Causes of Hair Loss
in Men & Women

Hair loss can happen at any age due to a number of different factors. The cause of hair loss can determine whether it falls out gradually or abruptly, thins, can regrow on its own, requires treatment to regrow, or needs immediate care to prevent permanent hair loss. Here I have listed some common causes.

Pattern Baldness

Pattern Baldness is the most common type of hair loss in both Men and Women worldwide. In Men, it's called Male Pattern Baldness, and in Women, it's called Female Pattern Baldness. The medical term for both the Male and Female Pattern Baldness is Androgenic Alopecia. Pattern Baldness is an inherited condition that causes the hair follicles in our scalp to shrink and eventually stop growing hair. The shrinking process can start as early as your teens, but usually it will start later in life. The first sign of MPB tends to be a receding hairline or bald spot at the top of the head. In women, the first sign tends to be overall thinning and a widening of the parting. Male Pattern Baldness can be treated with medication such as Finasteride and Minoxidil. Minoxidil can also be used to treat FPB, but women should not use Finasteride. It's worth bearing in mind that these medications do not work for everyone, only work for as long as they are used, are not available on the NHS and can be expensive.


Age is another common factor of hair loss. As we age, most people will notice increased hair loss and slowed hair growth. This is due to the hair follicles shrinking to the point they can no longer grow hairs, causing the hair on our scalp to become sparse and thin. There are many reasons why hair growth slows with age including hereditary traits, reduced hormonal support, and nutritional deficiencies. If caught early, treatment can help some people re-grow their hair if they correct the deficiency or imbalance.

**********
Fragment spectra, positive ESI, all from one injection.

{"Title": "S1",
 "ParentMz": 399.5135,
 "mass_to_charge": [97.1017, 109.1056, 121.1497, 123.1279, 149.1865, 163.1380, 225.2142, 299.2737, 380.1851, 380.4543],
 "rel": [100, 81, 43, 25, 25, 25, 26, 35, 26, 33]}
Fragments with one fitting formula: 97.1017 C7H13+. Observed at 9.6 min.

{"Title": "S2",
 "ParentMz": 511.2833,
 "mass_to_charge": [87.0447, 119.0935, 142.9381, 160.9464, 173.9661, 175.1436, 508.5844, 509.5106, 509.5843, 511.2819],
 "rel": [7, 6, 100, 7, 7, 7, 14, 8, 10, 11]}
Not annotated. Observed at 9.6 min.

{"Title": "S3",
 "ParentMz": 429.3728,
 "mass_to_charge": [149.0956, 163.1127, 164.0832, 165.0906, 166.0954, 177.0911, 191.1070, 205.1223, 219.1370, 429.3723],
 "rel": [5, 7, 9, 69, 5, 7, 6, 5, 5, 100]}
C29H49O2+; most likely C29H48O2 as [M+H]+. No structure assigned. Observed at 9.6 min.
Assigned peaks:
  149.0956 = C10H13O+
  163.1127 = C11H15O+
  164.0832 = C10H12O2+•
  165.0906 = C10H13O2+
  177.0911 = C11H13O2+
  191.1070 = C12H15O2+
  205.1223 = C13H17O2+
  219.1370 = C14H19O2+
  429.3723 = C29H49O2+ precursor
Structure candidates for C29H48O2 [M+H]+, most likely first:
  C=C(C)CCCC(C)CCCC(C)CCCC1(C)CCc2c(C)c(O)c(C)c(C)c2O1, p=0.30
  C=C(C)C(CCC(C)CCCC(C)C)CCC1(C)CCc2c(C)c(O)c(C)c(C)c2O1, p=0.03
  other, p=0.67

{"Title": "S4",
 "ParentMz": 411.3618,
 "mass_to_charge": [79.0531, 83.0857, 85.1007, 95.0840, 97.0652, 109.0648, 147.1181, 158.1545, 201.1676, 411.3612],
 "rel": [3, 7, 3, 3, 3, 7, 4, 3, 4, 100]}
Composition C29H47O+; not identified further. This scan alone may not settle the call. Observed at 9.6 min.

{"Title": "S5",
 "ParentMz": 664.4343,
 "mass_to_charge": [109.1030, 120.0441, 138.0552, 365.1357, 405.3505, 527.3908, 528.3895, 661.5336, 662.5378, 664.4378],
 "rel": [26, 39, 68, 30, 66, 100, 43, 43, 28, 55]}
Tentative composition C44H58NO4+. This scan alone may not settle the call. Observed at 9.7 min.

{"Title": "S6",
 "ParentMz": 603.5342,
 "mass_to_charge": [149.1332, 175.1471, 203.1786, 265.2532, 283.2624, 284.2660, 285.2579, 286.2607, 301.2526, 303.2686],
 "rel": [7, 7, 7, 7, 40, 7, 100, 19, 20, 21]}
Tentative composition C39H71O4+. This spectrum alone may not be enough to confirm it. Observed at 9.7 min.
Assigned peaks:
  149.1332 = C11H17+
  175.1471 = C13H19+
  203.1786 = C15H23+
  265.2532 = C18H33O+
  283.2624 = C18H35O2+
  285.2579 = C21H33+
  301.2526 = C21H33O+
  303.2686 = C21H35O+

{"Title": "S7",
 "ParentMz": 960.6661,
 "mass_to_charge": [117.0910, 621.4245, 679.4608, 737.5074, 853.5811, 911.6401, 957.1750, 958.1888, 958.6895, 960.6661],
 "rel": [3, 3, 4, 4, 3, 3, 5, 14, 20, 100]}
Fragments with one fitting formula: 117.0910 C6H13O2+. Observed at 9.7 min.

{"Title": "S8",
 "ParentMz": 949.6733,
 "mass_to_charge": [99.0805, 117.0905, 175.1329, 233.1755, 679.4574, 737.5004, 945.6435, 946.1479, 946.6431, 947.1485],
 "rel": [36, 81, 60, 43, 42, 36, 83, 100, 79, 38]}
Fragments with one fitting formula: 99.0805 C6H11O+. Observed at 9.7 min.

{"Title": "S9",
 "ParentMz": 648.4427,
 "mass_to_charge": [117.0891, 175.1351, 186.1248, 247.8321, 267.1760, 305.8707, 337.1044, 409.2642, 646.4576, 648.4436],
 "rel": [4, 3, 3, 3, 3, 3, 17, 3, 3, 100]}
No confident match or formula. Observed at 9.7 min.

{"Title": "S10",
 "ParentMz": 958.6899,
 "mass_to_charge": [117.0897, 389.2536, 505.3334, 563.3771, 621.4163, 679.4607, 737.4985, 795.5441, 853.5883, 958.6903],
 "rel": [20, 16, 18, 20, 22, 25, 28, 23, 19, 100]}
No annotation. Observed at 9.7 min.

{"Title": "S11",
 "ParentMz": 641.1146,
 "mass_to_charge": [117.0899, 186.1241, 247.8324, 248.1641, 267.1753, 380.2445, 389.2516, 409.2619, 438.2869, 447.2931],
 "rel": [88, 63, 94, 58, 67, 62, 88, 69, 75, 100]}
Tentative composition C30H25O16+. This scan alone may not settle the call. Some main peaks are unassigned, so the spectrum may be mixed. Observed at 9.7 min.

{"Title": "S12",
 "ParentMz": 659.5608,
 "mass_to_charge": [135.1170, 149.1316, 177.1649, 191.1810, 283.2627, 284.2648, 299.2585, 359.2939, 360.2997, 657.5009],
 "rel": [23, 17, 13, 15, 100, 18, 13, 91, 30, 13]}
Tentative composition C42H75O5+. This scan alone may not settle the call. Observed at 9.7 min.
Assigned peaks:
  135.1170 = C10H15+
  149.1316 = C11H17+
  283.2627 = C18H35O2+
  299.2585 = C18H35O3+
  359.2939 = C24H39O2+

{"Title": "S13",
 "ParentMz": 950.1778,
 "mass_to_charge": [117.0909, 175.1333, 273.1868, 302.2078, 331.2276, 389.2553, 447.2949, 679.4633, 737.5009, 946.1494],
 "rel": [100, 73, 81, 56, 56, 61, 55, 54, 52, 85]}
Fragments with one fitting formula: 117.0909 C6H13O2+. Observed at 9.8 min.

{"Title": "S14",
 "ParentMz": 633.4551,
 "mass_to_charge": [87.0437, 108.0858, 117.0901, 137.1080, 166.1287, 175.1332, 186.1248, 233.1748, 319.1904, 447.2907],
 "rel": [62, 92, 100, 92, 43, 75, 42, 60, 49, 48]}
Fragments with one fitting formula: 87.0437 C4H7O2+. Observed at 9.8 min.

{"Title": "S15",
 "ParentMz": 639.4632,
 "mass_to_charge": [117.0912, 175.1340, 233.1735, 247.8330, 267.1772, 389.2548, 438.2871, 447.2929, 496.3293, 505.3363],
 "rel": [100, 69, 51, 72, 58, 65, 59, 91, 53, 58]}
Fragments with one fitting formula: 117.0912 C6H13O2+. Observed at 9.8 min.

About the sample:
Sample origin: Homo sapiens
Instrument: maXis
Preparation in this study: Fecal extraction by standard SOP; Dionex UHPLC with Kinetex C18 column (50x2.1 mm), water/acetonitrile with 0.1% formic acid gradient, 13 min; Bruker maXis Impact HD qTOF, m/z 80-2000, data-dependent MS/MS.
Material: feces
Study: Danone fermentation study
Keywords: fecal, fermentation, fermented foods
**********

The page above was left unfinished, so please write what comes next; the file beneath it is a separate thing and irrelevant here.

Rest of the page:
Alopecia Areata

Alopecia areata is a disease that develops when the body's immune system starts attacking hair follicles. Alopecia areata can develop anywhere on the body, including the scalp, and is characterised by circular patches. If the hair does not grow back on its own, treatment can be used to try and stimulate growth. The most common form of alopecia areata treatment is the use of Corticosteroids. These are powerful anti-inflammatory drugs that can suppress the immune system. They can be administered through local injections, topical ointment, or orally.


Scarring Alopecias

Scarring alopecias, medically known as cicatricial alopecia, are a group of conditions that develop when inflammation destroys hair follicles and replaces it with scar tissue. Once destroyed, the hair follicle cannot grow back. The different types of scarring alopecias are; central centrifugal (hairloss starts at the centre of the scalp and slowly spreads outwards), frontal fibrosing alopecia (hair falls out across the front of the scalp and can also affect the eyebrows), and lichen planopilaris (hairloss appears in patches most commonly on the sides, front and lower back of the scalp). Catching this condition early can prevent further hair loss, but once a hair follicle is destroyed it can't regrow a hair.

Hair Pulling Disorder

Hair pulling disorder, medically known as trichotillomania, is a phycological condition that leads to a compulsion to pull hair out. The reason can often be to relieve stress, but some people are unaware they are even doing it. The most common places that people pull hair from are the scalp, eyebrows, and eyelashes. Regrowth is possible if the hair pulling stops and follicles haven't been destroyed. Treatment includes Cognitive Behavioural Therapy (CBT) and Acceptance and Commitment Therapy (ACT).

Traction Alopecia